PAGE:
May 26, 2020
Sewing tips from Ray Jardine
My first piece of outdoor gear I sewed myself was a Ray Jardine Tarp kit.
I still use that tarp to this day and making it taught me a lot.
Below are some tips, largely extracted from his writings.
He and his wife are still in business and selling kits to make tarps
and kits. I highly recommend them.
It would probably not be overstating things to say that Ray Jardine launched the
ultralight backpacking scene. He is worth reading.
He says that sewing is easier than driving a car. Perhaps so.
I use a Singer 401A with a horizontal bobbin and get along fine.
- Get over any "guys shouldn't do this" hangup you may have.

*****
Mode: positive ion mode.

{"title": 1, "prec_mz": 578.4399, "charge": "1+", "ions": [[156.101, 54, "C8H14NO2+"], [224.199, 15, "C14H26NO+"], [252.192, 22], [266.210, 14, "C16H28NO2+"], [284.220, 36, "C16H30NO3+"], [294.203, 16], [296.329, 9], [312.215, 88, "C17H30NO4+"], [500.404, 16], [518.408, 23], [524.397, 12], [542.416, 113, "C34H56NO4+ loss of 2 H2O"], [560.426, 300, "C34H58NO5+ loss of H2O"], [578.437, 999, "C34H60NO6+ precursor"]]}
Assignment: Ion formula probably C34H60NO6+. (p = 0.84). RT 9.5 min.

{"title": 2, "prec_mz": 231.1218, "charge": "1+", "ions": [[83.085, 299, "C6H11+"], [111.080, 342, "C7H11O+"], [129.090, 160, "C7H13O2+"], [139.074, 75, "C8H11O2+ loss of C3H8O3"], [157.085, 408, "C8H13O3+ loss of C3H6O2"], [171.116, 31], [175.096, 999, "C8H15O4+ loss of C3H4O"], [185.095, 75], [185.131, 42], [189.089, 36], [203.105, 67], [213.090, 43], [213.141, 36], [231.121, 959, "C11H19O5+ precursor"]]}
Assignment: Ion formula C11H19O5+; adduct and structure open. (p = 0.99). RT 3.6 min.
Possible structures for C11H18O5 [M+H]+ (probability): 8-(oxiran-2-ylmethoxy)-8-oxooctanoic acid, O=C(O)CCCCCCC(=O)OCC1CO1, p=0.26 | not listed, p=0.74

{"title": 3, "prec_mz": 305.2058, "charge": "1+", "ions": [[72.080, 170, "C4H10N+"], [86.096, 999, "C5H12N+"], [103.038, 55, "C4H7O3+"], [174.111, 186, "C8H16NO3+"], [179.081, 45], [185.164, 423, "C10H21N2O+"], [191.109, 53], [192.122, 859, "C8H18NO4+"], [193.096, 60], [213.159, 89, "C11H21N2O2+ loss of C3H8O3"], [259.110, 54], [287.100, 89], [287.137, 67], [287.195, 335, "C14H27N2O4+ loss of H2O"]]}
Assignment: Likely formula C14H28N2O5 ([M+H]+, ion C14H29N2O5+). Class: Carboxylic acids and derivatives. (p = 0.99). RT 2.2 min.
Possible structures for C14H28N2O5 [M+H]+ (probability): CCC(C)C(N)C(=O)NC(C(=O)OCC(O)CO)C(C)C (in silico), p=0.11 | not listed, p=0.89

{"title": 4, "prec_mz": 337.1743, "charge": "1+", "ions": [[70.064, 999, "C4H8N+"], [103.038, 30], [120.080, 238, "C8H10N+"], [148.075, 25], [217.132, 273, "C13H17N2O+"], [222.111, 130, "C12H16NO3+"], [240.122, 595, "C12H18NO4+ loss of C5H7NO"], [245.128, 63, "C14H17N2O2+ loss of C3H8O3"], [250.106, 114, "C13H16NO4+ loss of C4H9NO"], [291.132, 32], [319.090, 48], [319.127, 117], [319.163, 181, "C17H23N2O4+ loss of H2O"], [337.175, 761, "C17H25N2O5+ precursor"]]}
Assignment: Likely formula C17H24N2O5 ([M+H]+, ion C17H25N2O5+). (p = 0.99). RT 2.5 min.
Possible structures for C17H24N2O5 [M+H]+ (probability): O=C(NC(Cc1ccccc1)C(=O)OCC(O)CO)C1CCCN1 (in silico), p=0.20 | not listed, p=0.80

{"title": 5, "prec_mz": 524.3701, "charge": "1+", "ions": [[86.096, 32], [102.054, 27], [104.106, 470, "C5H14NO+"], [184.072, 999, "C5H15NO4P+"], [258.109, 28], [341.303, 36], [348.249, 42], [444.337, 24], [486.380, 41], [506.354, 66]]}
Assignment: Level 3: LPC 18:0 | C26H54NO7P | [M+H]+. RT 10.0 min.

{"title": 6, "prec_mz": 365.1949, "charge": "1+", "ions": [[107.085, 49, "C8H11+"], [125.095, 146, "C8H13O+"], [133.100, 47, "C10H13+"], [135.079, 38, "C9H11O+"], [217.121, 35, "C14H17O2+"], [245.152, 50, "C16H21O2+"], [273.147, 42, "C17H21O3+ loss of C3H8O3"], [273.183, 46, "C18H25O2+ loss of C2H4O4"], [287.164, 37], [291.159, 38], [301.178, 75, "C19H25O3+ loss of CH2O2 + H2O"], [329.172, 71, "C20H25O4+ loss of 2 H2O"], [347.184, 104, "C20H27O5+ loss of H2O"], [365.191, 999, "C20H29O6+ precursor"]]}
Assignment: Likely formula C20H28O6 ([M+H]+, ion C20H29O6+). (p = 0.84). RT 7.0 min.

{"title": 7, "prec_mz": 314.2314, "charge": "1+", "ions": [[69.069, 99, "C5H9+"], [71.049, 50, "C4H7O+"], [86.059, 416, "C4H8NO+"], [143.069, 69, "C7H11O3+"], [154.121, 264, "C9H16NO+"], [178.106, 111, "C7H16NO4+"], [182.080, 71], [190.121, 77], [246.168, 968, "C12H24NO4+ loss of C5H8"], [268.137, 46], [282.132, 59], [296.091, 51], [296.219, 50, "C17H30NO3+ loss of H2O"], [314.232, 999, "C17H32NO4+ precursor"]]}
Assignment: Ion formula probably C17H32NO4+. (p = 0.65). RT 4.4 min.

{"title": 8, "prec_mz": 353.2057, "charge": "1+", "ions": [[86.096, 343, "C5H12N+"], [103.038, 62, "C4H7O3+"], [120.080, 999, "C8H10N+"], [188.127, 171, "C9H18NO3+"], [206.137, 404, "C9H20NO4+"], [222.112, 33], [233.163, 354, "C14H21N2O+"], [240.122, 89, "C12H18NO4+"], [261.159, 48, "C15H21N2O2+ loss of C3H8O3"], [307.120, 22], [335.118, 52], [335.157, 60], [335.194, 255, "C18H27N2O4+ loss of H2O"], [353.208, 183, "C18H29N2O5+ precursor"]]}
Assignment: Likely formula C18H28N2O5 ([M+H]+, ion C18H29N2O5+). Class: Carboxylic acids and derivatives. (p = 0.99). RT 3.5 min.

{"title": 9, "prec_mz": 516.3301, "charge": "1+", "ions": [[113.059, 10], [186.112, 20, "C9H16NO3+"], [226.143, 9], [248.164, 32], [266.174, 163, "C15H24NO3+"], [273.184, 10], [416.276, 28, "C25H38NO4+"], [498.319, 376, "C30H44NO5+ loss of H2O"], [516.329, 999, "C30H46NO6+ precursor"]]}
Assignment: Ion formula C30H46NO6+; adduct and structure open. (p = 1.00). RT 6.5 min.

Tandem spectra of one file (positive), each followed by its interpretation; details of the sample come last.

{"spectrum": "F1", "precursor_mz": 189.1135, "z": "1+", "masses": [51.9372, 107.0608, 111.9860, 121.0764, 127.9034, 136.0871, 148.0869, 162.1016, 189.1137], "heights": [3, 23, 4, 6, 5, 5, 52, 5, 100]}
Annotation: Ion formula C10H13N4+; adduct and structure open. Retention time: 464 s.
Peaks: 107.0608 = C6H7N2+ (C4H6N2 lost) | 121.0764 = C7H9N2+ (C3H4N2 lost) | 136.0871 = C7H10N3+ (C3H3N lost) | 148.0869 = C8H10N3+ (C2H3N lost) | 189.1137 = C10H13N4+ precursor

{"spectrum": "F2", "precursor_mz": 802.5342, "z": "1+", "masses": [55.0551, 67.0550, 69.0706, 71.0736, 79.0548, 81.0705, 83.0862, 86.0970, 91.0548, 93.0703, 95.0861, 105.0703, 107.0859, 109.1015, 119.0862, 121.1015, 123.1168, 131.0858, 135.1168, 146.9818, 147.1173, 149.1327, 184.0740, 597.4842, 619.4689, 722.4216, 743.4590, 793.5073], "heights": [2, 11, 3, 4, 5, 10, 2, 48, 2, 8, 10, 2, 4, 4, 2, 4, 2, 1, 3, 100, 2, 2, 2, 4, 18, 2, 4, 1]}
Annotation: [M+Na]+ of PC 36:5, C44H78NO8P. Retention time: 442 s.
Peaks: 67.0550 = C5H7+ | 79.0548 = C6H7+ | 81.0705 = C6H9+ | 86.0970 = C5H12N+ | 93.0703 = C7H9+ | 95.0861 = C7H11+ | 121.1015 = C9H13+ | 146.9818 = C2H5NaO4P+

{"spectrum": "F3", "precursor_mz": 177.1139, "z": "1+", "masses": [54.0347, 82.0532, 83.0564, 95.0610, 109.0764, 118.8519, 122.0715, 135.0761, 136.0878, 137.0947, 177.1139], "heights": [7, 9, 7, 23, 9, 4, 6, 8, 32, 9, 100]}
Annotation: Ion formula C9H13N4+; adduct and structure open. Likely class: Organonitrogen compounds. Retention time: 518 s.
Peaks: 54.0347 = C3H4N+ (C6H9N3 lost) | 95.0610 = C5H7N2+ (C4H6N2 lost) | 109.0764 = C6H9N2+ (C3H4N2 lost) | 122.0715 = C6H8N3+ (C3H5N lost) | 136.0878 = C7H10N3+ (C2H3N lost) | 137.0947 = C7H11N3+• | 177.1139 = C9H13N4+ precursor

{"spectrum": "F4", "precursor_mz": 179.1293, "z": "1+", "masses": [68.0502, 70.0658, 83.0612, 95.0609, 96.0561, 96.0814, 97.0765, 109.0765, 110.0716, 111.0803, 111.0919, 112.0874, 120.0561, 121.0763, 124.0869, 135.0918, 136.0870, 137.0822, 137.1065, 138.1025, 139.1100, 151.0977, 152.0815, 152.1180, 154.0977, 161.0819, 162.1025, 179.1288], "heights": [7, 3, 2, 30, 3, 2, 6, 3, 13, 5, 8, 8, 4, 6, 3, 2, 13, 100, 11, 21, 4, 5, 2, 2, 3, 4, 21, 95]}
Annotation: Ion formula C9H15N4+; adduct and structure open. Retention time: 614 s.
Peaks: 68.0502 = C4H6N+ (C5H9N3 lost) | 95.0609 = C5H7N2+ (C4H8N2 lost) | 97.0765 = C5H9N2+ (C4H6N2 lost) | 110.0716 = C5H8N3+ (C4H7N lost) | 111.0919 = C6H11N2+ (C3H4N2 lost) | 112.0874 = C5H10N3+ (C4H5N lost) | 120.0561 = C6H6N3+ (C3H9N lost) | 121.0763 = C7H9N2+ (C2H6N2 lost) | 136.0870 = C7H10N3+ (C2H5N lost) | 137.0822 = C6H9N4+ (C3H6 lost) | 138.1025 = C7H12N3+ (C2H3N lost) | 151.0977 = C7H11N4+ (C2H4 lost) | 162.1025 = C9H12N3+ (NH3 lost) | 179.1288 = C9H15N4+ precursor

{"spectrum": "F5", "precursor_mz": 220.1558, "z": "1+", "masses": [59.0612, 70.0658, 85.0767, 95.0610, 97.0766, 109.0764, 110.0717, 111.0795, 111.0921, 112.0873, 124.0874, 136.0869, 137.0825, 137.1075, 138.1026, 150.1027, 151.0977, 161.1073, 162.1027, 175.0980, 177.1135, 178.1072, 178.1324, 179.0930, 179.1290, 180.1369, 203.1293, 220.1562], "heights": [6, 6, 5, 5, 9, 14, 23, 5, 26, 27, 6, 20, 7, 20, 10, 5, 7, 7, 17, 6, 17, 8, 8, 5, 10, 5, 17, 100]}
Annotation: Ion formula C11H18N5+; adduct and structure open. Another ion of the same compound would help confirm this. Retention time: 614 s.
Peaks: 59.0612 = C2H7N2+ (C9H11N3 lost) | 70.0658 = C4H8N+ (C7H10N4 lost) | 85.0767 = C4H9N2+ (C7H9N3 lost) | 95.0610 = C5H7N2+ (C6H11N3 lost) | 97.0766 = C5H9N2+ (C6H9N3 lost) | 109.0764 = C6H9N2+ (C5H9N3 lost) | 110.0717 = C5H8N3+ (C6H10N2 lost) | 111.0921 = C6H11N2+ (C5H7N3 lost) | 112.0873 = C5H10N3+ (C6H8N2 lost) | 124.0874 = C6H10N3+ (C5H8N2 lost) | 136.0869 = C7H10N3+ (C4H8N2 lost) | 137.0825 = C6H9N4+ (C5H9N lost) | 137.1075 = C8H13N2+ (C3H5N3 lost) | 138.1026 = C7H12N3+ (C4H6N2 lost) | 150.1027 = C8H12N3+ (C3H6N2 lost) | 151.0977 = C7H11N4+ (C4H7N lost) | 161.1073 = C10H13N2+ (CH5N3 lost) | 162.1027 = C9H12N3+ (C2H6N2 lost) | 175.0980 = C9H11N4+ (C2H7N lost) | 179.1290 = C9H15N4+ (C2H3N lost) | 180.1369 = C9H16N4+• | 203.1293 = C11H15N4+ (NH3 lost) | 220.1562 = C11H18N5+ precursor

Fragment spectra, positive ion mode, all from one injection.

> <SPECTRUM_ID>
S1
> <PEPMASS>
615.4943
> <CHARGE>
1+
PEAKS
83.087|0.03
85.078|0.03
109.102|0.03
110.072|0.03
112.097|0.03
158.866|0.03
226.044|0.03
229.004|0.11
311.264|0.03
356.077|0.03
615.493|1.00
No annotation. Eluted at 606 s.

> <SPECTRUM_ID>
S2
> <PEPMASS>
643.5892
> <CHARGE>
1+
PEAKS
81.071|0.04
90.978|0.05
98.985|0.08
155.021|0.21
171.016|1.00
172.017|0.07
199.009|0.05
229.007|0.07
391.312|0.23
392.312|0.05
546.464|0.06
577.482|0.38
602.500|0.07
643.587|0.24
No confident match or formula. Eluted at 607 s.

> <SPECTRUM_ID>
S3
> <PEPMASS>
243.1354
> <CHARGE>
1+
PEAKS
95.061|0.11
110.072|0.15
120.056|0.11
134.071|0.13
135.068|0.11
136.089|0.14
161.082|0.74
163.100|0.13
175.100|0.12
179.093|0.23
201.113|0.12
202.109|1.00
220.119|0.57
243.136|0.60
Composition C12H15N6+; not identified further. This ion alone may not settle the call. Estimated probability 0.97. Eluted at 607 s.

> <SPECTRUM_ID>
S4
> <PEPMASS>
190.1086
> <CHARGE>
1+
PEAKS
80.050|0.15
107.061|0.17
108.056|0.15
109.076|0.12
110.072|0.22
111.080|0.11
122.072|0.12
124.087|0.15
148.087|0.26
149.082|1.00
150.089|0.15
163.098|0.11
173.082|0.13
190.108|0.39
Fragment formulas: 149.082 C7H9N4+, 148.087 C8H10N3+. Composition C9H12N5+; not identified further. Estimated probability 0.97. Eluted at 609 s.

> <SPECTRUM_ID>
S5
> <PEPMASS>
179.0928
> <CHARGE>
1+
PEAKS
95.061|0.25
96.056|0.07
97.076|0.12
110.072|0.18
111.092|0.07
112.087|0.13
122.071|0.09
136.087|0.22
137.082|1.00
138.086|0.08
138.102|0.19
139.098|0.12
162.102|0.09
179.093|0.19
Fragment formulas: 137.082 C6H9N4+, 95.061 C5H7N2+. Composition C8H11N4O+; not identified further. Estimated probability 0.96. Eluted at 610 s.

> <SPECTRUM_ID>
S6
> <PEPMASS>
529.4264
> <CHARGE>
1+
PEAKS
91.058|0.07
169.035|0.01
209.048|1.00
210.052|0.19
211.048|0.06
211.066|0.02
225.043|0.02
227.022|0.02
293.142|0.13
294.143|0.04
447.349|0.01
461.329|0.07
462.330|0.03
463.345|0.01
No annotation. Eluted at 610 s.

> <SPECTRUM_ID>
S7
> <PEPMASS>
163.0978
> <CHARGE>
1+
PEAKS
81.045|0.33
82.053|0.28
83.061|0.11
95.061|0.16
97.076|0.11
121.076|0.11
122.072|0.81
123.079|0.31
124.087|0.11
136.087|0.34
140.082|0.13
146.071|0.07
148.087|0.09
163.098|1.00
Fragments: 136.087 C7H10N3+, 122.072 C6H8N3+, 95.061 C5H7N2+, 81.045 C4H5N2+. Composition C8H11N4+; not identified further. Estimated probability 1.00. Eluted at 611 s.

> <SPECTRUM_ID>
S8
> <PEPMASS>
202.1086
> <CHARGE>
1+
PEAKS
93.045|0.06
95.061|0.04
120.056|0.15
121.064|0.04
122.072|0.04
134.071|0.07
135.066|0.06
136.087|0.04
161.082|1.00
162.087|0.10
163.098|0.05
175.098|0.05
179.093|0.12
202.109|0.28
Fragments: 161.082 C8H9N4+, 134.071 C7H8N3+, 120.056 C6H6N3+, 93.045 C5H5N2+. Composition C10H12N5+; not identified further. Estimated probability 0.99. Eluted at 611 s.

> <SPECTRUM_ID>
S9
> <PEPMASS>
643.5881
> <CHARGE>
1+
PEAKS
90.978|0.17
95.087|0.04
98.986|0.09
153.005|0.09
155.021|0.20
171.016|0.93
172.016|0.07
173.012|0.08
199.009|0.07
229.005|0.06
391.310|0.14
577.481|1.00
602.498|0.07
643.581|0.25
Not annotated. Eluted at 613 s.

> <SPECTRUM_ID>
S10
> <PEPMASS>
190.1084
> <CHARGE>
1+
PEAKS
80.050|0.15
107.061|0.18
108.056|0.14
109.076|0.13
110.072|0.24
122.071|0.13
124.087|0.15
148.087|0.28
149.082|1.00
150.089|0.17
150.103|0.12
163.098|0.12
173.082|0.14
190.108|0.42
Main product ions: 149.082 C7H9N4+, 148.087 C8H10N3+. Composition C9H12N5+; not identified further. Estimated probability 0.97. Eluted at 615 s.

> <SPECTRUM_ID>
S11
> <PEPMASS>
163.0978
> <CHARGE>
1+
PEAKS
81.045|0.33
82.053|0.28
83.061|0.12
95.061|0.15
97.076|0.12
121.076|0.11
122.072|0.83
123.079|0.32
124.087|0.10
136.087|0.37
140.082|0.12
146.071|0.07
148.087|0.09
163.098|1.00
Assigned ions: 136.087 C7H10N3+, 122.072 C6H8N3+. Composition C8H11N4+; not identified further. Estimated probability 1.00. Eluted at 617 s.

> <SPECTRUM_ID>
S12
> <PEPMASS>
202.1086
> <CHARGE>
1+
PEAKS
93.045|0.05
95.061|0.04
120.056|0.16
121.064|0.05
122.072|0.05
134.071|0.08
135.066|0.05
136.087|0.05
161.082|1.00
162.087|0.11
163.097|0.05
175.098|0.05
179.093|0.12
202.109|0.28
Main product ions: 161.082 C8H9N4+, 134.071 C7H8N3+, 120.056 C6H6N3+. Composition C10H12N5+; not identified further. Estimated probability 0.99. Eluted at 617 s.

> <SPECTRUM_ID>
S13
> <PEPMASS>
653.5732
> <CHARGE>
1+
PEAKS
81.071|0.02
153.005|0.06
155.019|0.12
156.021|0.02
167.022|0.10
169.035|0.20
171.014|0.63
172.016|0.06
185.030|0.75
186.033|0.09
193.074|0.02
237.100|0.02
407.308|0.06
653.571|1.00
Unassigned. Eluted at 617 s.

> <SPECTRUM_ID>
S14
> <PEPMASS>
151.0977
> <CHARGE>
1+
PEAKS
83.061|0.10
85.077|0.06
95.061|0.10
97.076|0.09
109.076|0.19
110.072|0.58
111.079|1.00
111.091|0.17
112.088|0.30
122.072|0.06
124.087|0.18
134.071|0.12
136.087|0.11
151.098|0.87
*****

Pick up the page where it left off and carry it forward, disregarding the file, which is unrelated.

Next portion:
- Get over any "I could never do that" hangup you may have.
- Start out with scraps and just try stuff; this builds confidence.
- Just do it!
- Get a good machine. Pfaff, Elna, Bernina, Viking are the big four.
- Avoid discount store machines, any machine with a horizontal bobbin.
- Get some Fiskair scissors and use them only to cut sewing material.
- Start every project with a new needle (use the universal 80/12 size).
- Many weird problems are due to an old needle.
- Use 10-12 stitches per inch.
- When learning to sew, go slow, take your time.
- Let the machine do the work and move the fabric.
- Have a seam ripper and don't be afraid to use it.
- Consider hot cutting synthetic material.
- I use a hot soldering iron to melt cut edges (which usually end up
folded under and hidden). This prevents unravelling.
- Crummy thread ruins many projects (avoid the common cotton covered polyester).
- Use all polyester thread like Metrosene, Molynecke, or Gutemann.
Have any comments? Questions?
Drop me a line!
Tom's hiking pages / firstname.lastname@example.org